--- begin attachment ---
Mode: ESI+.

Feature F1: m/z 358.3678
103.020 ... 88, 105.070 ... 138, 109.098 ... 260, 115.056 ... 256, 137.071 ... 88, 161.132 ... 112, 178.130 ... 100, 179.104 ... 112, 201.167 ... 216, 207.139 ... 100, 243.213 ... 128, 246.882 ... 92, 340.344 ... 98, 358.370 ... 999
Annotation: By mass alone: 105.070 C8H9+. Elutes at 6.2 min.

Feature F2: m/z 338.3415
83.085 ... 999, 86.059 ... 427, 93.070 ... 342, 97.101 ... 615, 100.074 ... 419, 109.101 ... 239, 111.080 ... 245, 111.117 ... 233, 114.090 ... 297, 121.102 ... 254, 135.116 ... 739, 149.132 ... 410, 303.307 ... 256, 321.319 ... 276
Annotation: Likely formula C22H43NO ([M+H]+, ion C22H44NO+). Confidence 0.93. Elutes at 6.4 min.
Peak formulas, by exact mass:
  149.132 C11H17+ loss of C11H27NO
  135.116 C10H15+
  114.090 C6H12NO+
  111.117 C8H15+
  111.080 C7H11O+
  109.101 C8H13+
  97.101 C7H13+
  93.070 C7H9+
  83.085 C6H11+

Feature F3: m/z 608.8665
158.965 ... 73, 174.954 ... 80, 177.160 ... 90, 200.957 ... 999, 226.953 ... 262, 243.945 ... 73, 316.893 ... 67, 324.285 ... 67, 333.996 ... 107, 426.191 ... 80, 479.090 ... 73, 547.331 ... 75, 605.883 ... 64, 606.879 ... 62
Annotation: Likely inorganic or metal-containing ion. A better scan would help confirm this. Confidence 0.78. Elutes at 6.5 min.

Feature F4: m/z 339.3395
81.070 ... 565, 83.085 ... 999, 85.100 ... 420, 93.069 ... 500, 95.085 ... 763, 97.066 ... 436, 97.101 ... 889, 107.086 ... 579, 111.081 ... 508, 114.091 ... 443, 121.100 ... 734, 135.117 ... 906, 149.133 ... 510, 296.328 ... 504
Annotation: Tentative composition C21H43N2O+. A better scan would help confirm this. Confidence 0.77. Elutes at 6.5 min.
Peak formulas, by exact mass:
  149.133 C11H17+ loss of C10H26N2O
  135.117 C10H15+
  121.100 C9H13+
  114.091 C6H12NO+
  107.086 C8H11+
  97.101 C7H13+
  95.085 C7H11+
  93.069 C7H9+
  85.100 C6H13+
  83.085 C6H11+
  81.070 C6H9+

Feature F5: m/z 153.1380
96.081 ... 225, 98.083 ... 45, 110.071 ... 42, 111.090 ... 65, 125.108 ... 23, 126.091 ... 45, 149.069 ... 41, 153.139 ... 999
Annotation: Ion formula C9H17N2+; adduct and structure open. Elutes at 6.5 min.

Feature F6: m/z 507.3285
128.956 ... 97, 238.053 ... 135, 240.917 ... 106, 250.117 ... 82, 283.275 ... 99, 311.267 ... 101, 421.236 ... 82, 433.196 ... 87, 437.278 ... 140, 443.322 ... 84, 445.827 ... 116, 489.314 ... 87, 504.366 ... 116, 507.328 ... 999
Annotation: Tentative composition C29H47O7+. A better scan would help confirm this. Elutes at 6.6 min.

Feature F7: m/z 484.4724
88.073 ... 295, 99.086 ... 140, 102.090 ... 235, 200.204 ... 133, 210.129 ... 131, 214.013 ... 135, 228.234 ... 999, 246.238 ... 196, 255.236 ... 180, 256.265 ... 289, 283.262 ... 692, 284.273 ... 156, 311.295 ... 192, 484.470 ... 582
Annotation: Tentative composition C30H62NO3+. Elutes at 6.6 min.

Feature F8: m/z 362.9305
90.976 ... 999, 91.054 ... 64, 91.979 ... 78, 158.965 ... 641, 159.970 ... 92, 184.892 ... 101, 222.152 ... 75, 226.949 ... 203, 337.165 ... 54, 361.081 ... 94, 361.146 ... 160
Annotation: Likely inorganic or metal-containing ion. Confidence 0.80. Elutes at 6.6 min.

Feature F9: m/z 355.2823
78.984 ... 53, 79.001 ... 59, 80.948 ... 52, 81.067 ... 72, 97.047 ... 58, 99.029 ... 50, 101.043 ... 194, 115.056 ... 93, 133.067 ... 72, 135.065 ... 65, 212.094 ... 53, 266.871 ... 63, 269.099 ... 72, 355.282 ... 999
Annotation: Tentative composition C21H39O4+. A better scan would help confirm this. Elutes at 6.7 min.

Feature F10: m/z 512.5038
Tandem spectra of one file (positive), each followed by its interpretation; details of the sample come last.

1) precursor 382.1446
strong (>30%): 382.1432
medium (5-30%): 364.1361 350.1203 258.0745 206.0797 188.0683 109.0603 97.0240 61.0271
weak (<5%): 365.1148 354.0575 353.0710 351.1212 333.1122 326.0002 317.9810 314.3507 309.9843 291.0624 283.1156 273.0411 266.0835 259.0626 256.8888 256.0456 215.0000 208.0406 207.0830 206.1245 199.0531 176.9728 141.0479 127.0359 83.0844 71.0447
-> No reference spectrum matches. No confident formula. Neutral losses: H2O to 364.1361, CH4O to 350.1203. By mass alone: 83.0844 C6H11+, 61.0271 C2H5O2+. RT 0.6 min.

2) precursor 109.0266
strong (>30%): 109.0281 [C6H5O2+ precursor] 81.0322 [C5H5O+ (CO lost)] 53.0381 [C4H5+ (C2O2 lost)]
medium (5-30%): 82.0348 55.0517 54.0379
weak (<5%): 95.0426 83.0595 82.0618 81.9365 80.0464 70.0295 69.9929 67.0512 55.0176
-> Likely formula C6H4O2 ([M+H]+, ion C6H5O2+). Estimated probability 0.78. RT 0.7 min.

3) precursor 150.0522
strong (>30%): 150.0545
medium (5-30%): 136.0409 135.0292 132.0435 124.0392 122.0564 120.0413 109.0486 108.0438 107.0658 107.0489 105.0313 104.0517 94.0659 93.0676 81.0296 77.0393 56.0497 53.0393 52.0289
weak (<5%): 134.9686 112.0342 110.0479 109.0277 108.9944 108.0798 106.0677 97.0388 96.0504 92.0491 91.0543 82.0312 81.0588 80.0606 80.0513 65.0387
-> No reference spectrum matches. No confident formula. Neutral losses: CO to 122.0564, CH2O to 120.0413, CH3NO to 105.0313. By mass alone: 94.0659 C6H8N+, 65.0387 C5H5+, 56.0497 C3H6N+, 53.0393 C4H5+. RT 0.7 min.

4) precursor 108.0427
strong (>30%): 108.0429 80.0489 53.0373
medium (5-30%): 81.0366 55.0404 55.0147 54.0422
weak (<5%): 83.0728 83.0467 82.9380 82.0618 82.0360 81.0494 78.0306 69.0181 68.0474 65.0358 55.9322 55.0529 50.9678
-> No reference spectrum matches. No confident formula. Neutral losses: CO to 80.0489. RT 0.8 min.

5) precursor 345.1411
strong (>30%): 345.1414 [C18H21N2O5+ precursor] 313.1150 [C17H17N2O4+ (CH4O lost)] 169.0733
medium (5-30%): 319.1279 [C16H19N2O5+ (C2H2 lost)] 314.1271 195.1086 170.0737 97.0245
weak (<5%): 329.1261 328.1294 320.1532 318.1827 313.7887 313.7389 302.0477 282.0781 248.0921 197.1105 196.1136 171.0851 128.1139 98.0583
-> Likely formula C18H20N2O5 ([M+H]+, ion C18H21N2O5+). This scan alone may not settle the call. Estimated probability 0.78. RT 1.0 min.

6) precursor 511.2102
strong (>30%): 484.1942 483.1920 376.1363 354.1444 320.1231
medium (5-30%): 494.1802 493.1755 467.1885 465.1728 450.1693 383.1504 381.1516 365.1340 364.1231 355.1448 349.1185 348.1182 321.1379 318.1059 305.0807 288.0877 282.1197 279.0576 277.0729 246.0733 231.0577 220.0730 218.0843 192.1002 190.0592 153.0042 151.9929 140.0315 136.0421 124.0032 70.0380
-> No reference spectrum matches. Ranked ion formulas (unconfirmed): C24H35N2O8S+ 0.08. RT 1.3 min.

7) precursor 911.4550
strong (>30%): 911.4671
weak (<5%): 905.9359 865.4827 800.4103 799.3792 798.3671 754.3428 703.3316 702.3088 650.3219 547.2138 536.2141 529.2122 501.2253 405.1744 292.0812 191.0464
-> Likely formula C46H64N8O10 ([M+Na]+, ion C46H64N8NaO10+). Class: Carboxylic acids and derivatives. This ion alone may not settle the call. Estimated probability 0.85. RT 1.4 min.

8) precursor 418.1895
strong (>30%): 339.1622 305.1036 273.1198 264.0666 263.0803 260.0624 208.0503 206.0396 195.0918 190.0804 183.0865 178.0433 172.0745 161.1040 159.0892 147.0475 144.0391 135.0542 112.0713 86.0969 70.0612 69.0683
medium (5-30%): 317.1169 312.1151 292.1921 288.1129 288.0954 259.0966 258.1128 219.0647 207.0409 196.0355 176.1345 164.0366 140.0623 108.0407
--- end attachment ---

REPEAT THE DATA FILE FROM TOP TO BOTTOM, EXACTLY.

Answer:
Mode: ESI+.

Feature F1: m/z 358.3678
103.020 ... 88, 105.070 ... 138, 109.098 ... 260, 115.056 ... 256, 137.071 ... 88, 161.132 ... 112, 178.130 ... 100, 179.104 ... 112, 201.167 ... 216, 207.139 ... 100, 243.213 ... 128, 246.882 ... 92, 340.344 ... 98, 358.370 ... 999
Annotation: By mass alone: 105.070 C8H9+. Elutes at 6.2 min.

Feature F2: m/z 338.3415
83.085 ... 999, 86.059 ... 427, 93.070 ... 342, 97.101 ... 615, 100.074 ... 419, 109.101 ... 239, 111.080 ... 245, 111.117 ... 233, 114.090 ... 297, 121.102 ... 254, 135.116 ... 739, 149.132 ... 410, 303.307 ... 256, 321.319 ... 276
Annotation: Likely formula C22H43NO ([M+H]+, ion C22H44NO+). Confidence 0.93. Elutes at 6.4 min.
Peak formulas, by exact mass:
  149.132 C11H17+ loss of C11H27NO
  135.116 C10H15+
  114.090 C6H12NO+
  111.117 C8H15+
  111.080 C7H11O+
  109.101 C8H13+
  97.101 C7H13+
  93.070 C7H9+
  83.085 C6H11+

Feature F3: m/z 608.8665
158.965 ... 73, 174.954 ... 80, 177.160 ... 90, 200.957 ... 999, 226.953 ... 262, 243.945 ... 73, 316.893 ... 67, 324.285 ... 67, 333.996 ... 107, 426.191 ... 80, 479.090 ... 73, 547.331 ... 75, 605.883 ... 64, 606.879 ... 62
Annotation: Likely inorganic or metal-containing ion. A better scan would help confirm this. Confidence 0.78. Elutes at 6.5 min.

Feature F4: m/z 339.3395
81.070 ... 565, 83.085 ... 999, 85.100 ... 420, 93.069 ... 500, 95.085 ... 763, 97.066 ... 436, 97.101 ... 889, 107.086 ... 579, 111.081 ... 508, 114.091 ... 443, 121.100 ... 734, 135.117 ... 906, 149.133 ... 510, 296.328 ... 504
Annotation: Tentative composition C21H43N2O+. A better scan would help confirm this. Confidence 0.77. Elutes at 6.5 min.
Peak formulas, by exact mass:
  149.133 C11H17+ loss of C10H26N2O
  135.117 C10H15+
  121.100 C9H13+
  114.091 C6H12NO+
  107.086 C8H11+
  97.101 C7H13+
  95.085 C7H11+
  93.069 C7H9+
  85.100 C6H13+
  83.085 C6H11+
  81.070 C6H9+

Feature F5: m/z 153.1380
96.081 ... 225, 98.083 ... 45, 110.071 ... 42, 111.090 ... 65, 125.108 ... 23, 126.091 ... 45, 149.069 ... 41, 153.139 ... 999
Annotation: Ion formula C9H17N2+; adduct and structure open. Elutes at 6.5 min.

Feature F6: m/z 507.3285
128.956 ... 97, 238.053 ... 135, 240.917 ... 106, 250.117 ... 82, 283.275 ... 99, 311.267 ... 101, 421.236 ... 82, 433.196 ... 87, 437.278 ... 140, 443.322 ... 84, 445.827 ... 116, 489.314 ... 87, 504.366 ... 116, 507.328 ... 999
Annotation: Tentative composition C29H47O7+. A better scan would help confirm this. Elutes at 6.6 min.

Feature F7: m/z 484.4724
88.073 ... 295, 99.086 ... 140, 102.090 ... 235, 200.204 ... 133, 210.129 ... 131, 214.013 ... 135, 228.234 ... 999, 246.238 ... 196, 255.236 ... 180, 256.265 ... 289, 283.262 ... 692, 284.273 ... 156, 311.295 ... 192, 484.470 ... 582
Annotation: Tentative composition C30H62NO3+. Elutes at 6.6 min.

Feature F8: m/z 362.9305
90.976 ... 999, 91.054 ... 64, 91.979 ... 78, 158.965 ... 641, 159.970 ... 92, 184.892 ... 101, 222.152 ... 75, 226.949 ... 203, 337.165 ... 54, 361.081 ... 94, 361.146 ... 160
Annotation: Likely inorganic or metal-containing ion. Confidence 0.80. Elutes at 6.6 min.

Feature F9: m/z 355.2823
78.984 ... 53, 79.001 ... 59, 80.948 ... 52, 81.067 ... 72, 97.047 ... 58, 99.029 ... 50, 101.043 ... 194, 115.056 ... 93, 133.067 ... 72, 135.065 ... 65, 212.094 ... 53, 266.871 ... 63, 269.099 ... 72, 355.282 ... 999
Annotation: Tentative composition C21H39O4+. A better scan would help confirm this. Elutes at 6.7 min.

Feature F10: m/z 512.5038
Tandem spectra of one file (positive), each followed by its interpretation; details of the sample come last.

1) precursor 382.1446
strong (>30%): 382.1432
medium (5-30%): 364.1361 350.1203 258.0745 206.0797 188.0683 109.0603 97.0240 61.0271
weak (<5%): 365.1148 354.0575 353.0710 351.1212 333.1122 326.0002 317.9810 314.3507 309.9843 291.0624 283.1156 273.0411 266.0835 259.0626 256.8888 256.0456 215.0000 208.0406 207.0830 206.1245 199.0531 176.9728 141.0479 127.0359 83.0844 71.0447
-> No reference spectrum matches. No confident formula. Neutral losses: H2O to 364.1361, CH4O to 350.1203. By mass alone: 83.0844 C6H11+, 61.0271 C2H5O2+. RT 0.6 min.

2) precursor 109.0266
strong (>30%): 109.0281 [C6H5O2+ precursor] 81.0322 [C5H5O+ (CO lost)] 53.0381 [C4H5+ (C2O2 lost)]
medium (5-30%): 82.0348 55.0517 54.0379
weak (<5%): 95.0426 83.0595 82.0618 81.9365 80.0464 70.0295 69.9929 67.0512 55.0176
-> Likely formula C6H4O2 ([M+H]+, ion C6H5O2+). Estimated probability 0.78. RT 0.7 min.

3) precursor 150.0522
strong (>30%): 150.0545
medium (5-30%): 136.0409 135.0292 132.0435 124.0392 122.0564 120.0413 109.0486 108.0438 107.0658 107.0489 105.0313 104.0517 94.0659 93.0676 81.0296 77.0393 56.0497 53.0393 52.0289
weak (<5%): 134.9686 112.0342 110.0479 109.0277 108.9944 108.0798 106.0677 97.0388 96.0504 92.0491 91.0543 82.0312 81.0588 80.0606 80.0513 65.0387
-> No reference spectrum matches. No confident formula. Neutral losses: CO to 122.0564, CH2O to 120.0413, CH3NO to 105.0313. By mass alone: 94.0659 C6H8N+, 65.0387 C5H5+, 56.0497 C3H6N+, 53.0393 C4H5+. RT 0.7 min.

4) precursor 108.0427
strong (>30%): 108.0429 80.0489 53.0373
medium (5-30%): 81.0366 55.0404 55.0147 54.0422
weak (<5%): 83.0728 83.0467 82.9380 82.0618 82.0360 81.0494 78.0306 69.0181 68.0474 65.0358 55.9322 55.0529 50.9678
-> No reference spectrum matches. No confident formula. Neutral losses: CO to 80.0489. RT 0.8 min.

5) precursor 345.1411
strong (>30%): 345.1414 [C18H21N2O5+ precursor] 313.1150 [C17H17N2O4+ (CH4O lost)] 169.0733
medium (5-30%): 319.1279 [C16H19N2O5+ (C2H2 lost)] 314.1271 195.1086 170.0737 97.0245
weak (<5%): 329.1261 328.1294 320.1532 318.1827 313.7887 313.7389 302.0477 282.0781 248.0921 197.1105 196.1136 171.0851 128.1139 98.0583
-> Likely formula C18H20N2O5 ([M+H]+, ion C18H21N2O5+). This scan alone may not settle the call. Estimated probability 0.78. RT 1.0 min.

6) precursor 511.2102
strong (>30%): 484.1942 483.1920 376.1363 354.1444 320.1231
medium (5-30%): 494.1802 493.1755 467.1885 465.1728 450.1693 383.1504 381.1516 365.1340 364.1231 355.1448 349.1185 348.1182 321.1379 318.1059 305.0807 288.0877 282.1197 279.0576 277.0729 246.0733 231.0577 220.0730 218.0843 192.1002 190.0592 153.0042 151.9929 140.0315 136.0421 124.0032 70.0380
-> No reference spectrum matches. Ranked ion formulas (unconfirmed): C24H35N2O8S+ 0.08. RT 1.3 min.

7) precursor 911.4550
strong (>30%): 911.4671
weak (<5%): 905.9359 865.4827 800.4103 799.3792 798.3671 754.3428 703.3316 702.3088 650.3219 547.2138 536.2141 529.2122 501.2253 405.1744 292.0812 191.0464
-> Likely formula C46H64N8O10 ([M+Na]+, ion C46H64N8NaO10+). Class: Carboxylic acids and derivatives. This ion alone may not settle the call. Estimated probability 0.85. RT 1.4 min.

8) precursor 418.1895
strong (>30%): 339.1622 305.1036 273.1198 264.0666 263.0803 260.0624 208.0503 206.0396 195.0918 190.0804 183.0865 178.0433 172.0745 161.1040 159.0892 147.0475 144.0391 135.0542 112.0713 86.0969 70.0612 69.0683
medium (5-30%): 317.1169 312.1151 292.1921 288.1129 288.0954 259.0966 258.1128 219.0647 207.0409 196.0355 176.1345 164.0366 140.0623 108.0407